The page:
Copyright: April, 14, 2015, Carolyn A. Roth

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Does Old Age Diminish Desire?

Capparis spinosa BushThe Teacher’s description of old age and diminishing desire is in Ecclesiastes 12:1-5.

The Teacher gave advice at the beginning of this teaching, then provided examples to support the advice. The advice is “remember your Creator in the days of your youth before the days of trouble come and the years approach when you will say, ‘I have no pleasure in them’” (Ecclesiastes 12:1, NIV-SB, 2002). In poetic and allegorical form the Teacher elaborated how age takes its toll on a man, reducing him to feebleness. Read through the Table for an explanation of various diminished senses and abilities of old age and their accompanying fears.

Description and Interpretation of Old Age

Description Interpretation Verse
Keepers of the house tremble Arms and hands tremble perhaps with a neurological disease, e.g., Parkinsonism 12:3
Strong men stoop Back is bent, shoulders concave possibly from osteoporosis or arthritis 12:3
Grinders cease and are few Teeth cannot chew food because some teeth are lost and others possibly decayed 12:3
Those looking through the windows are dim Eyes are dimmed by cataracts, or near or far sightedness 12:3
Doors to street are closed Hard of hearing; cannot hear street noise or sounds of women grinding meal in the home 12:4
Men rise up at sound of birds No longer able to sleep; arises with first birds of morning 12:4
Songs grow faint Vocal cords no longer allow him to reach notes of favorite songs.  Voice is raspy 12:4
Fear of heights Afraid he will fall because he is unsteady 12:5
Fear of street dangers No longer able to defend his home from intruders 12:5
Almond tree blossoms Hair is white 12:5
Grasshopper drags himself along Unsteady gait and moves slowly perhaps holds onto furniture for support 12:5
Desire no longer is stirred Could be sexual desire, but more likely desire for food, entertainment, or company because his sensations are diminished, e.g. sight, taste, hearing, etc. 12:5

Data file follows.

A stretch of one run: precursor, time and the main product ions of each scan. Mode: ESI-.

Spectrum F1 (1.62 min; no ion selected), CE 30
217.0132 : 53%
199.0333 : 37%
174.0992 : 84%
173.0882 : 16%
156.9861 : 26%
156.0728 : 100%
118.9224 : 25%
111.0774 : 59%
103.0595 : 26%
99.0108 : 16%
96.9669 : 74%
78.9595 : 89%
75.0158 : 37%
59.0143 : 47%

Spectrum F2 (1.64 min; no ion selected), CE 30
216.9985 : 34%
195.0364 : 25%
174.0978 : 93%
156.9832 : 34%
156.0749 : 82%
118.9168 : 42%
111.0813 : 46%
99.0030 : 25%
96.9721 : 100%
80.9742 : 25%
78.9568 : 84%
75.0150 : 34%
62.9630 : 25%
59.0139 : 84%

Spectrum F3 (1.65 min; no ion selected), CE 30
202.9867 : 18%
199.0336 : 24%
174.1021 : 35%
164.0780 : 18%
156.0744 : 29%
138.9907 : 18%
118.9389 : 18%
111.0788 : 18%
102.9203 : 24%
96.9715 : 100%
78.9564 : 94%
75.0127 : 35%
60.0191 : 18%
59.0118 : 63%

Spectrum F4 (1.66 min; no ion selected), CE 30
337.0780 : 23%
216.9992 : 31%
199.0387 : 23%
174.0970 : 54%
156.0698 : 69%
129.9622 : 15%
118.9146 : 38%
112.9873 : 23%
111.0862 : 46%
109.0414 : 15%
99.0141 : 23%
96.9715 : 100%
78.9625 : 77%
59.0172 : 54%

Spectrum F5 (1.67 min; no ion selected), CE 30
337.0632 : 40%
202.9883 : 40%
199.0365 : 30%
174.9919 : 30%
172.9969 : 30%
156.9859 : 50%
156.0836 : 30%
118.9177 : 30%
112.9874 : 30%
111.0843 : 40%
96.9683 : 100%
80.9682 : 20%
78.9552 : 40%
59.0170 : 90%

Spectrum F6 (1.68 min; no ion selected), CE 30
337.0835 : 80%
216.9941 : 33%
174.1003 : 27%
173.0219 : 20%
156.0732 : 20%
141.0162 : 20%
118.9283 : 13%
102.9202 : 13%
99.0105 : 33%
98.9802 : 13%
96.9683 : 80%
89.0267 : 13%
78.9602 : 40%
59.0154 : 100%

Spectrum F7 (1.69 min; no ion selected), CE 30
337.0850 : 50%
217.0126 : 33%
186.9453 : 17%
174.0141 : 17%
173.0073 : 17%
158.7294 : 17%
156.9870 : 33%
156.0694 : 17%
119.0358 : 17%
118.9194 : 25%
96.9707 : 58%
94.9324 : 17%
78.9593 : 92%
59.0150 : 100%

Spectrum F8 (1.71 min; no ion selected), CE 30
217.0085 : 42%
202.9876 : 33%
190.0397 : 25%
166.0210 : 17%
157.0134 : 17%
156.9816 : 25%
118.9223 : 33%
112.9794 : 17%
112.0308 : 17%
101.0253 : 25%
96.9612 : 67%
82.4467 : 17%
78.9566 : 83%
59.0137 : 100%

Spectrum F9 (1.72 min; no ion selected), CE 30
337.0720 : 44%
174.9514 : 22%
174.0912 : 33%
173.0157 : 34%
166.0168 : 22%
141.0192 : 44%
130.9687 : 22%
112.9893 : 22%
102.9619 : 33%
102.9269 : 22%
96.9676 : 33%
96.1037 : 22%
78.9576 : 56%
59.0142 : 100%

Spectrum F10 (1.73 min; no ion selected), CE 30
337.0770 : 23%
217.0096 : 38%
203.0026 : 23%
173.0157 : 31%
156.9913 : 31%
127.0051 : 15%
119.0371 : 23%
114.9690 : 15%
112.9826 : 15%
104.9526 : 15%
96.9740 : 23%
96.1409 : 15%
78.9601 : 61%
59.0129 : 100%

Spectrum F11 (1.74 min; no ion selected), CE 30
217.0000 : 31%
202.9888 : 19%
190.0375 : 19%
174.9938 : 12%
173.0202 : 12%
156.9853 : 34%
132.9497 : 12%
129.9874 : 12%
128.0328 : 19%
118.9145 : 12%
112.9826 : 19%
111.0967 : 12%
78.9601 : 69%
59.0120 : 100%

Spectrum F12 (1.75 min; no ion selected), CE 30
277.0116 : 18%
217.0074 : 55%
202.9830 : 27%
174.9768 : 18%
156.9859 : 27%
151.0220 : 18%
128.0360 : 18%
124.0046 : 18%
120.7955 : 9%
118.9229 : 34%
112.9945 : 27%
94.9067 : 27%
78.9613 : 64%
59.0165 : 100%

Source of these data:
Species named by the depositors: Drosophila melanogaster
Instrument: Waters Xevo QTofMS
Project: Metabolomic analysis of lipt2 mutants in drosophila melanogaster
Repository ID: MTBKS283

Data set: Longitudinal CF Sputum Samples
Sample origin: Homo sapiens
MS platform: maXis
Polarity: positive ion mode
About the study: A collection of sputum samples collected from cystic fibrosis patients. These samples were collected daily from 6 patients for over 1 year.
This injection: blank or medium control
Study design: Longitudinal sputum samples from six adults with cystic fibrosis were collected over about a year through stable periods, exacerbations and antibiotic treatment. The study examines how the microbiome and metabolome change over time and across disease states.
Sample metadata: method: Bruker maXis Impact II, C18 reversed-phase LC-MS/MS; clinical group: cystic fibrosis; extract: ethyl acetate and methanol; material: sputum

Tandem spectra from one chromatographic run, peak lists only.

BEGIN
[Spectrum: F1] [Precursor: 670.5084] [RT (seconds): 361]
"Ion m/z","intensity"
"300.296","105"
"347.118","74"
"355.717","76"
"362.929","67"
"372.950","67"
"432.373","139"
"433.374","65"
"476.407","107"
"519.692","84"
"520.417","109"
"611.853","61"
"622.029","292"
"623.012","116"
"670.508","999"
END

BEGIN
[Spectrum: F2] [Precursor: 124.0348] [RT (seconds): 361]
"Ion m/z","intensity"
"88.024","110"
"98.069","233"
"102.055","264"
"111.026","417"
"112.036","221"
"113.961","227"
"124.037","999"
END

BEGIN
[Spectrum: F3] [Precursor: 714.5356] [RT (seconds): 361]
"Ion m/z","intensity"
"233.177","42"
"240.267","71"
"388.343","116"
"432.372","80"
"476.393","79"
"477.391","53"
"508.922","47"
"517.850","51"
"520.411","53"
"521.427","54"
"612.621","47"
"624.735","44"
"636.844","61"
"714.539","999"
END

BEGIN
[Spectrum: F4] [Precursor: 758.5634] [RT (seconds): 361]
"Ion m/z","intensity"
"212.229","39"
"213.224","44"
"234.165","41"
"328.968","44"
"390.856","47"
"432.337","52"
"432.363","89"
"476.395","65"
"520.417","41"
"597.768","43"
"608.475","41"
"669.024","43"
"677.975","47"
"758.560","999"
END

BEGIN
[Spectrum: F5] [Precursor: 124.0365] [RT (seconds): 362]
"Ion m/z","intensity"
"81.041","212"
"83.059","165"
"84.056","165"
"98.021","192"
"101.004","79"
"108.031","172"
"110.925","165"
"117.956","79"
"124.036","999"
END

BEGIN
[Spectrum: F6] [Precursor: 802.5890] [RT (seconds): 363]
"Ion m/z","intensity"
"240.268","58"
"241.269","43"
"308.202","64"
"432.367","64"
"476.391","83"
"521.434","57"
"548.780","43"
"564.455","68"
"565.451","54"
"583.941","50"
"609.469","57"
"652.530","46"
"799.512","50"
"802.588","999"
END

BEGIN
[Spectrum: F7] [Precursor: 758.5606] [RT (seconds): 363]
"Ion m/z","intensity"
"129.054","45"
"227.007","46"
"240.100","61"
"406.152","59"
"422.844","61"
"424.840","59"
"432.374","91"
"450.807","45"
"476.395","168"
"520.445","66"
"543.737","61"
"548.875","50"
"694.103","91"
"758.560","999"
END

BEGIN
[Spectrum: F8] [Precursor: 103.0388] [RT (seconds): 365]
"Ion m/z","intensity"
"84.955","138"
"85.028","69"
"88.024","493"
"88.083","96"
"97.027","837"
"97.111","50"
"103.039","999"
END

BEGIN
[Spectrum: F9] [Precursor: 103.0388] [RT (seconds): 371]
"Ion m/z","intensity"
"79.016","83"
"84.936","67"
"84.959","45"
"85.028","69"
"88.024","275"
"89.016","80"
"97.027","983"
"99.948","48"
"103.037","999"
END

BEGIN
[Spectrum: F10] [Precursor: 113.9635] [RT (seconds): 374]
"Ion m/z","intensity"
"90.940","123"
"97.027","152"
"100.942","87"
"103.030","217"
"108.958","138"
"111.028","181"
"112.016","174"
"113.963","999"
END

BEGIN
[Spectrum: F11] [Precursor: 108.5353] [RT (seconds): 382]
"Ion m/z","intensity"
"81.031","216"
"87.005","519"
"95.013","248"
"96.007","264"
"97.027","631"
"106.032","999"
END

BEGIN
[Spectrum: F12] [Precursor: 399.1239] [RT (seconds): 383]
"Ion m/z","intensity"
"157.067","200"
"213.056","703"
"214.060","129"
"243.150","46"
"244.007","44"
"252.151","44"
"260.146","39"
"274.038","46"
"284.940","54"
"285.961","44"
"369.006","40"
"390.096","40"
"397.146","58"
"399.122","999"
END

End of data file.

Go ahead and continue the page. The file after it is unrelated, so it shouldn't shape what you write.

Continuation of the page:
One characteristic of old age is reduced desire or appetite for sex, food, or other types of stimulation. In Ecclesiastes 12:5, the Hebrew word for desire is ʼabîyôwnâh which is translated as caper berry.

The Caperberry

The caperberry is the Capparis spinosa L., also known as the common caper. Probably it originated in dry regions of western or central Asia; but for millennia was present in the Mediterranean basin including Israel. The plant will grow in sand, loam, or clay soils as long as the soil is well-drained. The caperberry tolerates drought.  A rule of thumb is that the caperberry will grow wherever the olive tree grows. In Israel, the  caperberry clings to cracks and crevices of rock piles and abandoned walls. It can be seen between the rocks of the Western (wailing) Wall in Jerusalem.

The commercial caper is an immature flower bud that is pickled in vinegar or preserved in granulated salt. Caper taste has been described both as sharply piquant and peppery mustard. Capers are used to flavor pasta sauces, pizza, fish, meats and salads.  Caperberries (cornichon de câpres) are the semi-mature caper fruit. Along with young shoots and small leaves, caperberries are used as condiments. Young caper shoots can be eaten as a vegetable.